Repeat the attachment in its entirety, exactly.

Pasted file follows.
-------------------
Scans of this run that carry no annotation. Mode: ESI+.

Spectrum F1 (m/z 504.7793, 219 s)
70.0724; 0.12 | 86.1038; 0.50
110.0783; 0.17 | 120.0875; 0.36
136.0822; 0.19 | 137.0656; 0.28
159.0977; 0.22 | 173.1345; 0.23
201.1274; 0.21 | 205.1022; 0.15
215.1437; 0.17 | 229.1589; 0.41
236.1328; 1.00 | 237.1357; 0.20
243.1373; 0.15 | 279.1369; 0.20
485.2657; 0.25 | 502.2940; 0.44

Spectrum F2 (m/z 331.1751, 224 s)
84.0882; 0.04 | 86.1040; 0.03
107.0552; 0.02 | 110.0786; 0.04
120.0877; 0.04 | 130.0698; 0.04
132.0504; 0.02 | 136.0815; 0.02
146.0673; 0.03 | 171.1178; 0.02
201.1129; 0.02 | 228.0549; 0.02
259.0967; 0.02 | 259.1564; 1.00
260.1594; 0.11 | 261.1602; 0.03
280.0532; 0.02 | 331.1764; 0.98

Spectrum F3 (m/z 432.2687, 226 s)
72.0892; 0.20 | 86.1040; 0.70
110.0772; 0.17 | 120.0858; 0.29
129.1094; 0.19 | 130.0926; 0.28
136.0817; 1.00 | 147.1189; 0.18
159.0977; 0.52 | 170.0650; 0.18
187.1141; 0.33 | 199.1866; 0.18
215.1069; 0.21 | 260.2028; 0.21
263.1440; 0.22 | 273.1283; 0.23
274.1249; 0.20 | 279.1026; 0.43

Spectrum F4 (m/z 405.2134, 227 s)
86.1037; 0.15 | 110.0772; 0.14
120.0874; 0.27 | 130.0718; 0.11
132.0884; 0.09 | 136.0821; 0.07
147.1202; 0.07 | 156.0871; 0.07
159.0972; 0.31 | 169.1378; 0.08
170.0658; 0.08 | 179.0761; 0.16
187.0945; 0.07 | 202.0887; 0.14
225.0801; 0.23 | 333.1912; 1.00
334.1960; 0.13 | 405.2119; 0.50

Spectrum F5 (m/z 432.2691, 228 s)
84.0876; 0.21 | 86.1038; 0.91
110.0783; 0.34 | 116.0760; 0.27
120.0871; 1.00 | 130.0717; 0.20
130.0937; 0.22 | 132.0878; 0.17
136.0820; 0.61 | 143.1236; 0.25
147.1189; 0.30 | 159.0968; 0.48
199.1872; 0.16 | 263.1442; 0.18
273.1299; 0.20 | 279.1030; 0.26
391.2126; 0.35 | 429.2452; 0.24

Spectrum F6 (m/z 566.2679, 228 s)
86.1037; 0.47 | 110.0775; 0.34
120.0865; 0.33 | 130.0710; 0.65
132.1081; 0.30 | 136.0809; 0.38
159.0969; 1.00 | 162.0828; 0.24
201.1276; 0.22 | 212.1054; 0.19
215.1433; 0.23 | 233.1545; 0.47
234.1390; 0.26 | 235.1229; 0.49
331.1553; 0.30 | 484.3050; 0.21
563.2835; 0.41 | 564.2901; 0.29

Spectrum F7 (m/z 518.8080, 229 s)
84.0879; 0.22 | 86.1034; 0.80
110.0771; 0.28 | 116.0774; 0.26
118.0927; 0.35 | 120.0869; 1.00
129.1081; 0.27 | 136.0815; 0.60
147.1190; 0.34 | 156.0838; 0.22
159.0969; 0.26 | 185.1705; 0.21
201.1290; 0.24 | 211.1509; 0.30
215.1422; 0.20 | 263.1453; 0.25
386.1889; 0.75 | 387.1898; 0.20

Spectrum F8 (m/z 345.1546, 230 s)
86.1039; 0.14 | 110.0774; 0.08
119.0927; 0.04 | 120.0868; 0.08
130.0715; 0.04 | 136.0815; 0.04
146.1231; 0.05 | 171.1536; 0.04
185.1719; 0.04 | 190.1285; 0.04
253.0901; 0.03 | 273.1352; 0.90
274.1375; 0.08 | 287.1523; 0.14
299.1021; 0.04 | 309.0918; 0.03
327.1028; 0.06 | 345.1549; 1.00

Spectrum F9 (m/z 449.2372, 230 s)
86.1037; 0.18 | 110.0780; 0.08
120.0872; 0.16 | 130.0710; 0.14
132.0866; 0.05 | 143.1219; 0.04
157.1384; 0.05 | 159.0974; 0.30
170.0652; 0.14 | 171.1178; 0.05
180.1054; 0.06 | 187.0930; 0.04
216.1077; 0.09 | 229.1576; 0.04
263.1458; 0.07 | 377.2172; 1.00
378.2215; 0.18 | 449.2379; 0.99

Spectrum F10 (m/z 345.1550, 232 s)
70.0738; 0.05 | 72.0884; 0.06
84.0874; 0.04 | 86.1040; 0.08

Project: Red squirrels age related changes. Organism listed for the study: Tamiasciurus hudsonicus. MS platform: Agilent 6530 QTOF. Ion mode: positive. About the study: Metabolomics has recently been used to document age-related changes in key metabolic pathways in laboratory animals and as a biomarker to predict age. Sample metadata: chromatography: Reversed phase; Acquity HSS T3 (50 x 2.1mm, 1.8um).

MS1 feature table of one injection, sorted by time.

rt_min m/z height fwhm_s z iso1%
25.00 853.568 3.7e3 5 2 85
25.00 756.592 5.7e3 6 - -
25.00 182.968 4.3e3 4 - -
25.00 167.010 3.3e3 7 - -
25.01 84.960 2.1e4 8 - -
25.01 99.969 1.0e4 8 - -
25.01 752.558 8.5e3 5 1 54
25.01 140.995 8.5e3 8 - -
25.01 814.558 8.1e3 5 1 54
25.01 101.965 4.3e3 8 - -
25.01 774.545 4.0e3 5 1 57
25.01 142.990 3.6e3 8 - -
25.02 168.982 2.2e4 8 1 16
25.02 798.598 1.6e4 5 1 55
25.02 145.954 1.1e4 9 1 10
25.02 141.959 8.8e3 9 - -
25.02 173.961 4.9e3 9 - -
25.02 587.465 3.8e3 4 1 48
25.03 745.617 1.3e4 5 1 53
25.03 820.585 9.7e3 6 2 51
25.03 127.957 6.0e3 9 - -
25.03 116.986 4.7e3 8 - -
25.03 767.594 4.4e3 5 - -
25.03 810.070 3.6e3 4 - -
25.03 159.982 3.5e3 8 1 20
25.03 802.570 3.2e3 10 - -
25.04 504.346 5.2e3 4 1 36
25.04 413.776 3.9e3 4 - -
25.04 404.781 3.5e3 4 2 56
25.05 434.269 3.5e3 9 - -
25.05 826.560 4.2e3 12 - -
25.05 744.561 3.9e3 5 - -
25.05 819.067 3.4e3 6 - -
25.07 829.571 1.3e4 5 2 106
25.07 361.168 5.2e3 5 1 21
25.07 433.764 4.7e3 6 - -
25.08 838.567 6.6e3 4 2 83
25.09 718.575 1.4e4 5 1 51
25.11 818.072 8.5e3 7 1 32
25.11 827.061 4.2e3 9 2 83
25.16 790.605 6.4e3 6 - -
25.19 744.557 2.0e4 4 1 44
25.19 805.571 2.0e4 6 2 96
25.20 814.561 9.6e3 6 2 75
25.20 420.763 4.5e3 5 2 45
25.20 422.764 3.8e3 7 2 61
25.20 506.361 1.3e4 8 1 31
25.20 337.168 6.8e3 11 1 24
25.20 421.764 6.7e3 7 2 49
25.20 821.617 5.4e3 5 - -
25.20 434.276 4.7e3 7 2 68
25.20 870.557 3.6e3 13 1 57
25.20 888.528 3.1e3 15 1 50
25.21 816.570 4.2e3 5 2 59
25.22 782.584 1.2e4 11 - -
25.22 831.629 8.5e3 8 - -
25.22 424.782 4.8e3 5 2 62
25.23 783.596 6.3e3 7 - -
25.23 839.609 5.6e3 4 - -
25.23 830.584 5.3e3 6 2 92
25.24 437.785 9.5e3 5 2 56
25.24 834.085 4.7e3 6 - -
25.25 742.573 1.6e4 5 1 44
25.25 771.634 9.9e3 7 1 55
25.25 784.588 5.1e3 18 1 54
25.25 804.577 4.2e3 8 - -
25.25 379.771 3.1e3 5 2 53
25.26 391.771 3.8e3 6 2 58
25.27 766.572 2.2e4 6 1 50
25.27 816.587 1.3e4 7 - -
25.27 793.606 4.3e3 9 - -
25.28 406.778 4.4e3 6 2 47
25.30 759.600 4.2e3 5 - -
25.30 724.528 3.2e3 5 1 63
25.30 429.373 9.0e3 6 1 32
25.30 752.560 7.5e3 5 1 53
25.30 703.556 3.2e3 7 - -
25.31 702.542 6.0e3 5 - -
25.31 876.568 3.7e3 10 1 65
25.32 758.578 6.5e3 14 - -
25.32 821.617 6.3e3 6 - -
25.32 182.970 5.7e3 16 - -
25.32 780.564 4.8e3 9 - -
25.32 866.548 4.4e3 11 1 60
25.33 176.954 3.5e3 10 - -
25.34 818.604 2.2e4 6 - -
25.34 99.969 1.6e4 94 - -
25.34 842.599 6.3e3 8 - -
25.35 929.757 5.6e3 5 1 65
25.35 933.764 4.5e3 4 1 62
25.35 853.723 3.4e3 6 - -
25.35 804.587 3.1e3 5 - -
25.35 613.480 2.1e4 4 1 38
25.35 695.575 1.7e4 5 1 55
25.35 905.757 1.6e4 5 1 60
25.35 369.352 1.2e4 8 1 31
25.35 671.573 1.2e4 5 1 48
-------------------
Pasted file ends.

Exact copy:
Scans of this run that carry no annotation. Mode: ESI+.

Spectrum F1 (m/z 504.7793, 219 s)
70.0724; 0.12 | 86.1038; 0.50
110.0783; 0.17 | 120.0875; 0.36
136.0822; 0.19 | 137.0656; 0.28
159.0977; 0.22 | 173.1345; 0.23
201.1274; 0.21 | 205.1022; 0.15
215.1437; 0.17 | 229.1589; 0.41
236.1328; 1.00 | 237.1357; 0.20
243.1373; 0.15 | 279.1369; 0.20
485.2657; 0.25 | 502.2940; 0.44

Spectrum F2 (m/z 331.1751, 224 s)
84.0882; 0.04 | 86.1040; 0.03
107.0552; 0.02 | 110.0786; 0.04
120.0877; 0.04 | 130.0698; 0.04
132.0504; 0.02 | 136.0815; 0.02
146.0673; 0.03 | 171.1178; 0.02
201.1129; 0.02 | 228.0549; 0.02
259.0967; 0.02 | 259.1564; 1.00
260.1594; 0.11 | 261.1602; 0.03
280.0532; 0.02 | 331.1764; 0.98

Spectrum F3 (m/z 432.2687, 226 s)
72.0892; 0.20 | 86.1040; 0.70
110.0772; 0.17 | 120.0858; 0.29
129.1094; 0.19 | 130.0926; 0.28
136.0817; 1.00 | 147.1189; 0.18
159.0977; 0.52 | 170.0650; 0.18
187.1141; 0.33 | 199.1866; 0.18
215.1069; 0.21 | 260.2028; 0.21
263.1440; 0.22 | 273.1283; 0.23
274.1249; 0.20 | 279.1026; 0.43

Spectrum F4 (m/z 405.2134, 227 s)
86.1037; 0.15 | 110.0772; 0.14
120.0874; 0.27 | 130.0718; 0.11
132.0884; 0.09 | 136.0821; 0.07
147.1202; 0.07 | 156.0871; 0.07
159.0972; 0.31 | 169.1378; 0.08
170.0658; 0.08 | 179.0761; 0.16
187.0945; 0.07 | 202.0887; 0.14
225.0801; 0.23 | 333.1912; 1.00
334.1960; 0.13 | 405.2119; 0.50

Spectrum F5 (m/z 432.2691, 228 s)
84.0876; 0.21 | 86.1038; 0.91
110.0783; 0.34 | 116.0760; 0.27
120.0871; 1.00 | 130.0717; 0.20
130.0937; 0.22 | 132.0878; 0.17
136.0820; 0.61 | 143.1236; 0.25
147.1189; 0.30 | 159.0968; 0.48
199.1872; 0.16 | 263.1442; 0.18
273.1299; 0.20 | 279.1030; 0.26
391.2126; 0.35 | 429.2452; 0.24

Spectrum F6 (m/z 566.2679, 228 s)
86.1037; 0.47 | 110.0775; 0.34
120.0865; 0.33 | 130.0710; 0.65
132.1081; 0.30 | 136.0809; 0.38
159.0969; 1.00 | 162.0828; 0.24
201.1276; 0.22 | 212.1054; 0.19
215.1433; 0.23 | 233.1545; 0.47
234.1390; 0.26 | 235.1229; 0.49
331.1553; 0.30 | 484.3050; 0.21
563.2835; 0.41 | 564.2901; 0.29

Spectrum F7 (m/z 518.8080, 229 s)
84.0879; 0.22 | 86.1034; 0.80
110.0771; 0.28 | 116.0774; 0.26
118.0927; 0.35 | 120.0869; 1.00
129.1081; 0.27 | 136.0815; 0.60
147.1190; 0.34 | 156.0838; 0.22
159.0969; 0.26 | 185.1705; 0.21
201.1290; 0.24 | 211.1509; 0.30
215.1422; 0.20 | 263.1453; 0.25
386.1889; 0.75 | 387.1898; 0.20

Spectrum F8 (m/z 345.1546, 230 s)
86.1039; 0.14 | 110.0774; 0.08
119.0927; 0.04 | 120.0868; 0.08
130.0715; 0.04 | 136.0815; 0.04
146.1231; 0.05 | 171.1536; 0.04
185.1719; 0.04 | 190.1285; 0.04
253.0901; 0.03 | 273.1352; 0.90
274.1375; 0.08 | 287.1523; 0.14
299.1021; 0.04 | 309.0918; 0.03
327.1028; 0.06 | 345.1549; 1.00

Spectrum F9 (m/z 449.2372, 230 s)
86.1037; 0.18 | 110.0780; 0.08
120.0872; 0.16 | 130.0710; 0.14
132.0866; 0.05 | 143.1219; 0.04
157.1384; 0.05 | 159.0974; 0.30
170.0652; 0.14 | 171.1178; 0.05
180.1054; 0.06 | 187.0930; 0.04
216.1077; 0.09 | 229.1576; 0.04
263.1458; 0.07 | 377.2172; 1.00
378.2215; 0.18 | 449.2379; 0.99

Spectrum F10 (m/z 345.1550, 232 s)
70.0738; 0.05 | 72.0884; 0.06
84.0874; 0.04 | 86.1040; 0.08

Project: Red squirrels age related changes. Organism listed for the study: Tamiasciurus hudsonicus. MS platform: Agilent 6530 QTOF. Ion mode: positive. About the study: Metabolomics has recently been used to document age-related changes in key metabolic pathways in laboratory animals and as a biomarker to predict age. Sample metadata: chromatography: Reversed phase; Acquity HSS T3 (50 x 2.1mm, 1.8um).

MS1 feature table of one injection, sorted by time.

rt_min m/z height fwhm_s z iso1%
25.00 853.568 3.7e3 5 2 85
25.00 756.592 5.7e3 6 - -
25.00 182.968 4.3e3 4 - -
25.00 167.010 3.3e3 7 - -
25.01 84.960 2.1e4 8 - -
25.01 99.969 1.0e4 8 - -
25.01 752.558 8.5e3 5 1 54
25.01 140.995 8.5e3 8 - -
25.01 814.558 8.1e3 5 1 54
25.01 101.965 4.3e3 8 - -
25.01 774.545 4.0e3 5 1 57
25.01 142.990 3.6e3 8 - -
25.02 168.982 2.2e4 8 1 16
25.02 798.598 1.6e4 5 1 55
25.02 145.954 1.1e4 9 1 10
25.02 141.959 8.8e3 9 - -
25.02 173.961 4.9e3 9 - -
25.02 587.465 3.8e3 4 1 48
25.03 745.617 1.3e4 5 1 53
25.03 820.585 9.7e3 6 2 51
25.03 127.957 6.0e3 9 - -
25.03 116.986 4.7e3 8 - -
25.03 767.594 4.4e3 5 - -
25.03 810.070 3.6e3 4 - -
25.03 159.982 3.5e3 8 1 20
25.03 802.570 3.2e3 10 - -
25.04 504.346 5.2e3 4 1 36
25.04 413.776 3.9e3 4 - -
25.04 404.781 3.5e3 4 2 56
25.05 434.269 3.5e3 9 - -
25.05 826.560 4.2e3 12 - -
25.05 744.561 3.9e3 5 - -
25.05 819.067 3.4e3 6 - -
25.07 829.571 1.3e4 5 2 106
25.07 361.168 5.2e3 5 1 21
25.07 433.764 4.7e3 6 - -
25.08 838.567 6.6e3 4 2 83
25.09 718.575 1.4e4 5 1 51
25.11 818.072 8.5e3 7 1 32
25.11 827.061 4.2e3 9 2 83
25.16 790.605 6.4e3 6 - -
25.19 744.557 2.0e4 4 1 44
25.19 805.571 2.0e4 6 2 96
25.20 814.561 9.6e3 6 2 75
25.20 420.763 4.5e3 5 2 45
25.20 422.764 3.8e3 7 2 61
25.20 506.361 1.3e4 8 1 31
25.20 337.168 6.8e3 11 1 24
25.20 421.764 6.7e3 7 2 49
25.20 821.617 5.4e3 5 - -
25.20 434.276 4.7e3 7 2 68
25.20 870.557 3.6e3 13 1 57
25.20 888.528 3.1e3 15 1 50
25.21 816.570 4.2e3 5 2 59
25.22 782.584 1.2e4 11 - -
25.22 831.629 8.5e3 8 - -
25.22 424.782 4.8e3 5 2 62
25.23 783.596 6.3e3 7 - -
25.23 839.609 5.6e3 4 - -
25.23 830.584 5.3e3 6 2 92
25.24 437.785 9.5e3 5 2 56
25.24 834.085 4.7e3 6 - -
25.25 742.573 1.6e4 5 1 44
25.25 771.634 9.9e3 7 1 55
25.25 784.588 5.1e3 18 1 54
25.25 804.577 4.2e3 8 - -
25.25 379.771 3.1e3 5 2 53
25.26 391.771 3.8e3 6 2 58
25.27 766.572 2.2e4 6 1 50
25.27 816.587 1.3e4 7 - -
25.27 793.606 4.3e3 9 - -
25.28 406.778 4.4e3 6 2 47
25.30 759.600 4.2e3 5 - -
25.30 724.528 3.2e3 5 1 63
25.30 429.373 9.0e3 6 1 32
25.30 752.560 7.5e3 5 1 53
25.30 703.556 3.2e3 7 - -
25.31 702.542 6.0e3 5 - -
25.31 876.568 3.7e3 10 1 65
25.32 758.578 6.5e3 14 - -
25.32 821.617 6.3e3 6 - -
25.32 182.970 5.7e3 16 - -
25.32 780.564 4.8e3 9 - -
25.32 866.548 4.4e3 11 1 60
25.33 176.954 3.5e3 10 - -
25.34 818.604 2.2e4 6 - -
25.34 99.969 1.6e4 94 - -
25.34 842.599 6.3e3 8 - -
25.35 929.757 5.6e3 5 1 65
25.35 933.764 4.5e3 4 1 62
25.35 853.723 3.4e3 6 - -
25.35 804.587 3.1e3 5 - -
25.35 613.480 2.1e4 4 1 38
25.35 695.575 1.7e4 5 1 55
25.35 905.757 1.6e4 5 1 60
25.35 369.352 1.2e4 8 1 31
25.35 671.573 1.2e4 5 1 48